Writing Your Freelance Pitch Email (+ Templates!)

Apr 10, 2017

Post updated: October 18, 2020

This is part three of a four-part series on pitching as a freelance writer. For an overview of the series and easy access to every other post, click here.

You’ve made it this far—you found a place (or a few places) you’d like to pitch, you did your research, and now your fingers are itchin’ to draft your freelance pitch email and put yourself out there.

But, then you sit there staring at that menacing blinking text cursor and think, “Uhhh… now what?” You’re stumped on how to get started and what exactly you should say. How do you write a freelance pitch?

Trust me, I’ve been there. And, when I look back at some of the pitch emails I wrote early on in my freelance career, I either cringe, shudder, or cry—or all of the above. Seriously, I’m blushing just thinking about them.

Yes, I’ve learned a lot about successfully pitching since I took my first step into the world of freelancing. I even had a pitch accepted and published by The New York Times. *dusts shoulder off*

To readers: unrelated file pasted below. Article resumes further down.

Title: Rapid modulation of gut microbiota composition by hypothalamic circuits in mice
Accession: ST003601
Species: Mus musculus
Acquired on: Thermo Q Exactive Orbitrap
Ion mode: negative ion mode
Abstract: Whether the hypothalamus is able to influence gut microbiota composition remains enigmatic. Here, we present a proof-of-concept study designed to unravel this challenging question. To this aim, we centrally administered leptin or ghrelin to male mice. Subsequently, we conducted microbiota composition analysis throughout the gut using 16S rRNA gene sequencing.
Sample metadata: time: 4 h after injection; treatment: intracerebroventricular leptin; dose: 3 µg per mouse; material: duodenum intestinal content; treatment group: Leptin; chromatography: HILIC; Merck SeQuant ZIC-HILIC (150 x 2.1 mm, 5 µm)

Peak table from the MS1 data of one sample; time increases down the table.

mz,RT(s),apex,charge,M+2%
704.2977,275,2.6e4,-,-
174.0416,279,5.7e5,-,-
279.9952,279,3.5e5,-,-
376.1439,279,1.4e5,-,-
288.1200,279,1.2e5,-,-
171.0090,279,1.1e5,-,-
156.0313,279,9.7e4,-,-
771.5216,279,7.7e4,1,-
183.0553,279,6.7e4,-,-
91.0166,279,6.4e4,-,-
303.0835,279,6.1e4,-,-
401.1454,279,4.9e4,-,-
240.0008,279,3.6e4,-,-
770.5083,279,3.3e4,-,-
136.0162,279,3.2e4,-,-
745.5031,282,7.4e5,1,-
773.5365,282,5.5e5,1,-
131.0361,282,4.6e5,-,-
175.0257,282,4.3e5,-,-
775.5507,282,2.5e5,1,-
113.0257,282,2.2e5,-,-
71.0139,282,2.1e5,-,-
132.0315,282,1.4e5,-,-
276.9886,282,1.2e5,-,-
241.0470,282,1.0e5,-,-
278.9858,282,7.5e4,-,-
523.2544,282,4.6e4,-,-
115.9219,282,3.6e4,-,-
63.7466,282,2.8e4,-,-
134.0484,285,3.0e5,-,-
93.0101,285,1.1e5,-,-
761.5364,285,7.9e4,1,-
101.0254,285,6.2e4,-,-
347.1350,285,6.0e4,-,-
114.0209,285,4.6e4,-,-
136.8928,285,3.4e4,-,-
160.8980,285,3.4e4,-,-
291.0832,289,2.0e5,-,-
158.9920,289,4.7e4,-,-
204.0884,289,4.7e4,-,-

So, today, I’m going to share all of my pitching wisdom with you so that you can (hopefully!) avoid looking back on your pitch emails and immediately weeping. I’ll do that, so you don’t have to.

Want even more pitch templates? From pitching an editor who previously rejected you to pitching when you don’t have many published samples, my “Pitch Pack” has everything you need.

What to Include in Your Freelance Pitch Email

Your pitch email is a short and sweet message (take it from me, you don’t need to write your entire life story like I did when I was getting started) that shares the following with a brand or publication you’re interested in writing for:

  • Who You Are: Provide a brief and friendly introduction. Make sure you include any relevant or unique experience/expertise you bring to the table. If you’re pitching a healthcare story and you used to be a nurse, that’s important to mention.

  • Your Story Idea(s): Include your proposed headline, along with a brief description (aim for 10 sentences or less) of your story idea. Make sure you’ve done the groundwork to pitch your story in a compelling way, rather than pitching a half-baked nugget or idea.

  • Your Writing Samples: Include links to two or three writing samples. If you have relevant ones (meaning, similar to the story you’re pitching) to share, use those. Otherwise, include the work you think best showcases your writing ability.